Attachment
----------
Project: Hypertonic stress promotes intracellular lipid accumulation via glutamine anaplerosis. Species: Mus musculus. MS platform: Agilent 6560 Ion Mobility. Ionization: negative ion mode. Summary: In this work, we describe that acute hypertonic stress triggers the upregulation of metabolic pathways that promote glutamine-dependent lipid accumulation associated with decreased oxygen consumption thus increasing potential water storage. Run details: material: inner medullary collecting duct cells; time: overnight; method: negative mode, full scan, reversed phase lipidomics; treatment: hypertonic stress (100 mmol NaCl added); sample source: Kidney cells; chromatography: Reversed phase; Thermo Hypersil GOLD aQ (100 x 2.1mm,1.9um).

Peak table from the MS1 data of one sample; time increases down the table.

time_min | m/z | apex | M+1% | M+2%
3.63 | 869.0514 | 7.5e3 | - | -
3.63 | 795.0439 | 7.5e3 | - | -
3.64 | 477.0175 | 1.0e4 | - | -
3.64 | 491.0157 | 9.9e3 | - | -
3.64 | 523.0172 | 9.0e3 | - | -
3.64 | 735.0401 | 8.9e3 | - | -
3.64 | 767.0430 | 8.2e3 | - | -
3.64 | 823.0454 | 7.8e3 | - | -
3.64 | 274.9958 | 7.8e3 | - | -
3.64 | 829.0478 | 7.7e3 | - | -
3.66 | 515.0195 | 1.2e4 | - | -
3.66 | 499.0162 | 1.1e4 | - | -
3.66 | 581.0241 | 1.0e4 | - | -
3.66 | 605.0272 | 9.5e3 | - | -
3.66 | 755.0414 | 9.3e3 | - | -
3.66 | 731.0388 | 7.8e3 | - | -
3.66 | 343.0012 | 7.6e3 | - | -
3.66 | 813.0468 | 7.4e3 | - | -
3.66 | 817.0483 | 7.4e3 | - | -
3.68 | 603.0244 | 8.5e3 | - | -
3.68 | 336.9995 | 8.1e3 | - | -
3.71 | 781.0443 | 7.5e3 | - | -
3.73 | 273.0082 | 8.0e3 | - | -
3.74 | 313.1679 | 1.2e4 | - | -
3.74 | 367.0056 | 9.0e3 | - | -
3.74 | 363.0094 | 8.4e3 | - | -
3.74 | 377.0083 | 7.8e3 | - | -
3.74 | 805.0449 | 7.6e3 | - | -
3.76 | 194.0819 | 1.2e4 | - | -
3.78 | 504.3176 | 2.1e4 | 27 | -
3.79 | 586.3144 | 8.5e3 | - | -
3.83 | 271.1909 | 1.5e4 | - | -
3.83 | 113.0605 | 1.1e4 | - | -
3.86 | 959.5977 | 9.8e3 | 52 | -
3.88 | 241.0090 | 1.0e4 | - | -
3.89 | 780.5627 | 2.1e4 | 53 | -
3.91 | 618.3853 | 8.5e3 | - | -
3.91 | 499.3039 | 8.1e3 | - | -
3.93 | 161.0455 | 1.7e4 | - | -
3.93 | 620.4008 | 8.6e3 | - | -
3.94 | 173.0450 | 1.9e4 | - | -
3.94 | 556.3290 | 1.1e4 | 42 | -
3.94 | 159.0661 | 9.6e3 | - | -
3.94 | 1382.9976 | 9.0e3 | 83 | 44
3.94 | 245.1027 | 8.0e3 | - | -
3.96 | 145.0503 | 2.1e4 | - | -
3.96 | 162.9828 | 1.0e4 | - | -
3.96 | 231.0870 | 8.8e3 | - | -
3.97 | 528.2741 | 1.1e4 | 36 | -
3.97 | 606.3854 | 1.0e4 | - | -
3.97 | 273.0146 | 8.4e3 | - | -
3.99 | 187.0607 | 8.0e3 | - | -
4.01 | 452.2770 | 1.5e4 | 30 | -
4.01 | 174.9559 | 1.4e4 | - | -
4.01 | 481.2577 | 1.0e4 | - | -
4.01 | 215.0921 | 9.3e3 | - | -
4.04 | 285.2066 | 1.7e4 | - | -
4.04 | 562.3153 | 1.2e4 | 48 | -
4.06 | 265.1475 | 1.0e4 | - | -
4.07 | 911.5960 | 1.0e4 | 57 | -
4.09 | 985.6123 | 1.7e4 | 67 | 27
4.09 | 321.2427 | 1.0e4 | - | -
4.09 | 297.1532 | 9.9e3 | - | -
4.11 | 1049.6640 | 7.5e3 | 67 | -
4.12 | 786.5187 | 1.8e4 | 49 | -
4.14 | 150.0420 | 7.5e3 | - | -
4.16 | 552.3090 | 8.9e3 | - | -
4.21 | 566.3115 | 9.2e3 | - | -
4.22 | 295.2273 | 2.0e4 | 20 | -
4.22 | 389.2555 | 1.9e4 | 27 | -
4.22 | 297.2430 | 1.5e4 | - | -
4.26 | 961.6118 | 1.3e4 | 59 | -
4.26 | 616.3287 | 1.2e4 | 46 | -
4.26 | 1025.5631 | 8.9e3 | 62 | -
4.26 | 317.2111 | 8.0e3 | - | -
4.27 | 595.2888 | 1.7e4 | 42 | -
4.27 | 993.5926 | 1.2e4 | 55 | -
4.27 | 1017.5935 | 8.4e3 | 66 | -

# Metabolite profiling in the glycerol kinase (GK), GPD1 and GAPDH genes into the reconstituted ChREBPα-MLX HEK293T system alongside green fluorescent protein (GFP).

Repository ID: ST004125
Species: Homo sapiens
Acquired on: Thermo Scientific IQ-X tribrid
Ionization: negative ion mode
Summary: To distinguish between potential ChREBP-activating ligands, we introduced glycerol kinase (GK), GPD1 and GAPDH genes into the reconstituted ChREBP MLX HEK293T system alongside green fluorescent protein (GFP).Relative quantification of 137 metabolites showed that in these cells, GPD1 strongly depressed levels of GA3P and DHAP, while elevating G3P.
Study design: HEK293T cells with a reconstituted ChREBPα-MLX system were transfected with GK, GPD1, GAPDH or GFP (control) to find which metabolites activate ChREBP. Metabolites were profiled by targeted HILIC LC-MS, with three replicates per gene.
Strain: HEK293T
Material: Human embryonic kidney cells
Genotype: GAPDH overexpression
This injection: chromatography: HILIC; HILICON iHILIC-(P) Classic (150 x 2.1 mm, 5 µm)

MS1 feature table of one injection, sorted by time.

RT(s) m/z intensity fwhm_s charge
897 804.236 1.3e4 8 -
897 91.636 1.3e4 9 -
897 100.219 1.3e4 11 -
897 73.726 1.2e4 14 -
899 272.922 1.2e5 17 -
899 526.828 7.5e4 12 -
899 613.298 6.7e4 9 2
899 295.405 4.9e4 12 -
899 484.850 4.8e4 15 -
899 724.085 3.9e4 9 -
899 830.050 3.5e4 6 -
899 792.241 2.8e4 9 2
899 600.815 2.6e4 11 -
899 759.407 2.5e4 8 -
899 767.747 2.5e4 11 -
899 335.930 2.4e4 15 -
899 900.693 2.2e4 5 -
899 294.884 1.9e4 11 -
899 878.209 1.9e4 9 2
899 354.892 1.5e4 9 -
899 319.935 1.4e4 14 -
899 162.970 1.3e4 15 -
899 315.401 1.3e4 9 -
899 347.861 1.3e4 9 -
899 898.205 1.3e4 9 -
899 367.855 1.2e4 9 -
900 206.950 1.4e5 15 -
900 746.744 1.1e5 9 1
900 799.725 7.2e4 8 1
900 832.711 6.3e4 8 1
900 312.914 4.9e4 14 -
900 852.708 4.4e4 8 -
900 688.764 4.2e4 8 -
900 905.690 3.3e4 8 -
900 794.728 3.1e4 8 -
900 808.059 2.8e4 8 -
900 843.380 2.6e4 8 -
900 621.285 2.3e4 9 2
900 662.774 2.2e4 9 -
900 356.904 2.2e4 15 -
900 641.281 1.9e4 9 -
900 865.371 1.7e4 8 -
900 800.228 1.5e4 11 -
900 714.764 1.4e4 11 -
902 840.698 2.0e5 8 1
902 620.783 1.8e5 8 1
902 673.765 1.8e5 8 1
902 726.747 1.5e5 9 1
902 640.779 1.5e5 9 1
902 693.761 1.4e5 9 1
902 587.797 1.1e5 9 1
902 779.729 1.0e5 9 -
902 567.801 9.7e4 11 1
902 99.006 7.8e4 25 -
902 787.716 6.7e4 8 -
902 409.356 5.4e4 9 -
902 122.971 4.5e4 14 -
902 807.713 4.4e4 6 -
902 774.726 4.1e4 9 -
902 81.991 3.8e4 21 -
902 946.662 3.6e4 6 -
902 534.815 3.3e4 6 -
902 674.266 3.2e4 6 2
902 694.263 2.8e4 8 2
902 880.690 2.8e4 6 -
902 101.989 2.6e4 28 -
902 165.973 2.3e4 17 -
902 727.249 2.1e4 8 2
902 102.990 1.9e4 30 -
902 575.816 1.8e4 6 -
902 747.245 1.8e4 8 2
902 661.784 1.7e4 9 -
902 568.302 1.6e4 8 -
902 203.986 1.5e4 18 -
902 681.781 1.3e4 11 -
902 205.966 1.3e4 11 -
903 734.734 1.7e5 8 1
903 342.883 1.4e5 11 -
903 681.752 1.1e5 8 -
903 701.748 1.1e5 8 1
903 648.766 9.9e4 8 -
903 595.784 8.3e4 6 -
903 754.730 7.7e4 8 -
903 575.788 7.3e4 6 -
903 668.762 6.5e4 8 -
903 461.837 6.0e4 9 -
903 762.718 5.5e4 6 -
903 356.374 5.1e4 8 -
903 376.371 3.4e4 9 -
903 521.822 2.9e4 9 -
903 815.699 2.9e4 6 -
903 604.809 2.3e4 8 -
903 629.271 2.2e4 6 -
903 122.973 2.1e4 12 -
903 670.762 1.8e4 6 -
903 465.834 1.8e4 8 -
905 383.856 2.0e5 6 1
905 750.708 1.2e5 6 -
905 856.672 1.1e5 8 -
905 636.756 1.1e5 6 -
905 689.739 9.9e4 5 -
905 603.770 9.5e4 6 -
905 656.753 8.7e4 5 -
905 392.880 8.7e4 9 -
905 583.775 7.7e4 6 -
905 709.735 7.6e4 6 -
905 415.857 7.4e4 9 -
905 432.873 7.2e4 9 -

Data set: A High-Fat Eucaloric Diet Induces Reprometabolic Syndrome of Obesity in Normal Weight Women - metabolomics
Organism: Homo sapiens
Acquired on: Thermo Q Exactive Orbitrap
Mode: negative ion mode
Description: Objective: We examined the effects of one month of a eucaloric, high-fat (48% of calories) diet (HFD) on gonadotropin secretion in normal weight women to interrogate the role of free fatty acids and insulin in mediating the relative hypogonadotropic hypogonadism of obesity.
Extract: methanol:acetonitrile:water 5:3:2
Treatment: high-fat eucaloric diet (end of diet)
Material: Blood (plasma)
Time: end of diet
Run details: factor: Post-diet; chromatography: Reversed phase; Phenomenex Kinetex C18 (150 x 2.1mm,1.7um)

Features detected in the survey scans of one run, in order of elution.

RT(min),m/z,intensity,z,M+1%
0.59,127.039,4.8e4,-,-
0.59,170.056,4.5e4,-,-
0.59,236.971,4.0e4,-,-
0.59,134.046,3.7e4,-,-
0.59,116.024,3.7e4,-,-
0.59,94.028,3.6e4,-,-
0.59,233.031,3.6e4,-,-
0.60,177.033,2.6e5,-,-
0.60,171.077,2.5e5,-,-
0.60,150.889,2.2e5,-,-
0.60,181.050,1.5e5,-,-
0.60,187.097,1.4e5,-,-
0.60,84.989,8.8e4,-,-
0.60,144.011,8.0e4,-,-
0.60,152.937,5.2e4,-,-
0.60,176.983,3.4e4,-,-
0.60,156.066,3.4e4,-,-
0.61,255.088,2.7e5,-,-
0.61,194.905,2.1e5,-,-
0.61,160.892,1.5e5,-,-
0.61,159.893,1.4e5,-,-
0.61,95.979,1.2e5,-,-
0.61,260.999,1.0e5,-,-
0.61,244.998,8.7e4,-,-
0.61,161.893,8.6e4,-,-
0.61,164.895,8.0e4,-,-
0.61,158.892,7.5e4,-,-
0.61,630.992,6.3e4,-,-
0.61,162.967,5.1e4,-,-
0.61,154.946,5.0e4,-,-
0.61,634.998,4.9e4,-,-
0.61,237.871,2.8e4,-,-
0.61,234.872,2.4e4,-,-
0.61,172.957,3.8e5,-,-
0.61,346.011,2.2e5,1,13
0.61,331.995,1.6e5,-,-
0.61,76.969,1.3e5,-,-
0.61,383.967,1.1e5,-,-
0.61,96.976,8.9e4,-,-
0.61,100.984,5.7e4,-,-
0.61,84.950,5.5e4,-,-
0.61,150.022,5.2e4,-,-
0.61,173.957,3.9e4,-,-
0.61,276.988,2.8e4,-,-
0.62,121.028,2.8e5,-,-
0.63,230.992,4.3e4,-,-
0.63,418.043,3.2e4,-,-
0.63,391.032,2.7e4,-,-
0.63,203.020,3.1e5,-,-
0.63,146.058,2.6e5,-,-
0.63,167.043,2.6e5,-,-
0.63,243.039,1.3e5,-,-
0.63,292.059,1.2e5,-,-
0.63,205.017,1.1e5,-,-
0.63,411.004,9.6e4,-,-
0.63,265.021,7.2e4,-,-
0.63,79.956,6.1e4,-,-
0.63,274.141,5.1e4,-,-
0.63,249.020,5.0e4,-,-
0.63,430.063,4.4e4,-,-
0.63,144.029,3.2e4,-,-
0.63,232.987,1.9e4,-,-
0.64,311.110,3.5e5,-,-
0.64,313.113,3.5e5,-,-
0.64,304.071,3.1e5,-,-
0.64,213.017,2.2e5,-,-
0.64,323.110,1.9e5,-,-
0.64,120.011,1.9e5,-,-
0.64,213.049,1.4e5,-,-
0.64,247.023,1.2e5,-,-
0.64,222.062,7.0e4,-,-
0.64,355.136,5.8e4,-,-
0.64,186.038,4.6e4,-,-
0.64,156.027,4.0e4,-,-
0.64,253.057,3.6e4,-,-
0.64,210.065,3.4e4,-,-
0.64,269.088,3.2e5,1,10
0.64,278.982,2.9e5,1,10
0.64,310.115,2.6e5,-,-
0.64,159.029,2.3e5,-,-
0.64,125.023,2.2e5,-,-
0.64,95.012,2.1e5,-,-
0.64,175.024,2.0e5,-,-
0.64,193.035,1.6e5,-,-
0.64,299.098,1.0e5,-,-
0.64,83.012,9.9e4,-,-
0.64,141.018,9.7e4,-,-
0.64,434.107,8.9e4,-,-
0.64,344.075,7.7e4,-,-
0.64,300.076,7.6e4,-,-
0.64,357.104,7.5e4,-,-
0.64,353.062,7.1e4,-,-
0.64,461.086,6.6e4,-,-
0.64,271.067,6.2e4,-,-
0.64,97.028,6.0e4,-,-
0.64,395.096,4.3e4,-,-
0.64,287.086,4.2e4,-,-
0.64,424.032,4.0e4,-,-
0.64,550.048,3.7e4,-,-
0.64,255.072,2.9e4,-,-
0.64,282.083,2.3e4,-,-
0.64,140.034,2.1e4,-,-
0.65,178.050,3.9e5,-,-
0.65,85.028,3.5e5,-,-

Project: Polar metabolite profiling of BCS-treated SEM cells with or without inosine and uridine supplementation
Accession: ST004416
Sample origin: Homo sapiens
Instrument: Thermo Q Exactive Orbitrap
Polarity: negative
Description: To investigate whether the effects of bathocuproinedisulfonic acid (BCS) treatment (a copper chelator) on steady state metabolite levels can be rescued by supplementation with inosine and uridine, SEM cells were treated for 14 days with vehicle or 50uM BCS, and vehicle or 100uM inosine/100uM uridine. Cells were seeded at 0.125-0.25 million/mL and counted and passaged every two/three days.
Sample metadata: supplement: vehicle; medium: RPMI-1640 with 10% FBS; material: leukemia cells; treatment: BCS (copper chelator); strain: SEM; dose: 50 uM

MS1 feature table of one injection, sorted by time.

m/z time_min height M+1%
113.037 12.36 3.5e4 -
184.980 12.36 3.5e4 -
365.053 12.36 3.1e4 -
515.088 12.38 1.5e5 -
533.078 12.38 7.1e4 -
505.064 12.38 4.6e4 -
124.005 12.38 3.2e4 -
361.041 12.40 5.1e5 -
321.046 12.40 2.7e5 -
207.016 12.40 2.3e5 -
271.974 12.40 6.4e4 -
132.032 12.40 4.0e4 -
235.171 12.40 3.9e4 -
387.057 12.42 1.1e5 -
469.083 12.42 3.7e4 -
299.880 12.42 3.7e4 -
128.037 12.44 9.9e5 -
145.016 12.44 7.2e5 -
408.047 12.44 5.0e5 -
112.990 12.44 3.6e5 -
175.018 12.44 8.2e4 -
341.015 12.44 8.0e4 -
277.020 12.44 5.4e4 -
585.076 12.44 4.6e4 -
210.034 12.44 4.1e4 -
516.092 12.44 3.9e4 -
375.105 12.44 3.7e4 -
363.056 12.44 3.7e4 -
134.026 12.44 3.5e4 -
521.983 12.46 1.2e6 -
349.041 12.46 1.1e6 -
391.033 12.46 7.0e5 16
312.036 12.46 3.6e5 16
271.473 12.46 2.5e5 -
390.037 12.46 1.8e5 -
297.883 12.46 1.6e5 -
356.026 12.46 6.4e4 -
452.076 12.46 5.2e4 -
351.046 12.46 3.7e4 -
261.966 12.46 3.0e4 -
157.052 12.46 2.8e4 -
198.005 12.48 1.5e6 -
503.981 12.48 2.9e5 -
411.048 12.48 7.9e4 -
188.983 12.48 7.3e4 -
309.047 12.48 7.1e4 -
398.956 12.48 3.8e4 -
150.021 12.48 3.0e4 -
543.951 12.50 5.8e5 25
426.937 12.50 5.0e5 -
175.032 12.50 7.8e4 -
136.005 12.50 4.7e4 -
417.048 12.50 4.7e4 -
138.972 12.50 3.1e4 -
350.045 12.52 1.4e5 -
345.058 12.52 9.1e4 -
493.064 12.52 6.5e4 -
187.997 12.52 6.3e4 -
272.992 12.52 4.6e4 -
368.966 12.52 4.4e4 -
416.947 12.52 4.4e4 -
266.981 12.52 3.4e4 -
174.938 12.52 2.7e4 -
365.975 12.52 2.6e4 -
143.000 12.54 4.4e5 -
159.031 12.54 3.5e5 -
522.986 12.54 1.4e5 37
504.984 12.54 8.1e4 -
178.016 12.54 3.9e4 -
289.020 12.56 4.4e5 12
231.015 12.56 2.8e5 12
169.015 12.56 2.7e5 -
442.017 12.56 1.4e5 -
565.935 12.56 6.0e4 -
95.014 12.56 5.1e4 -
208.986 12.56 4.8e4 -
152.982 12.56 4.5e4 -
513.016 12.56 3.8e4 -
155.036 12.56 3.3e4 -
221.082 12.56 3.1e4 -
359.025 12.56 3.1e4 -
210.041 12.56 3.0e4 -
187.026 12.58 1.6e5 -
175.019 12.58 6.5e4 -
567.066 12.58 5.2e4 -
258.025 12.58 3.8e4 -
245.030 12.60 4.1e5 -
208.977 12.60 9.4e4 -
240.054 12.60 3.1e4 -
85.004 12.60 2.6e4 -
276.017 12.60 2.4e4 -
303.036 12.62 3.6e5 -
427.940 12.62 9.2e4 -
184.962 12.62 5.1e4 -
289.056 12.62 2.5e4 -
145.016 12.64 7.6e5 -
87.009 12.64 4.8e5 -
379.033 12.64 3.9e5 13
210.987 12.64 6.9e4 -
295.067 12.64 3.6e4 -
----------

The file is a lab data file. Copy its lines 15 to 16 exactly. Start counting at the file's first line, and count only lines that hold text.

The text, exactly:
3.66 | 499.0162 | 1.1e4 | - | -
3.66 | 581.0241 | 1.0e4 | - | -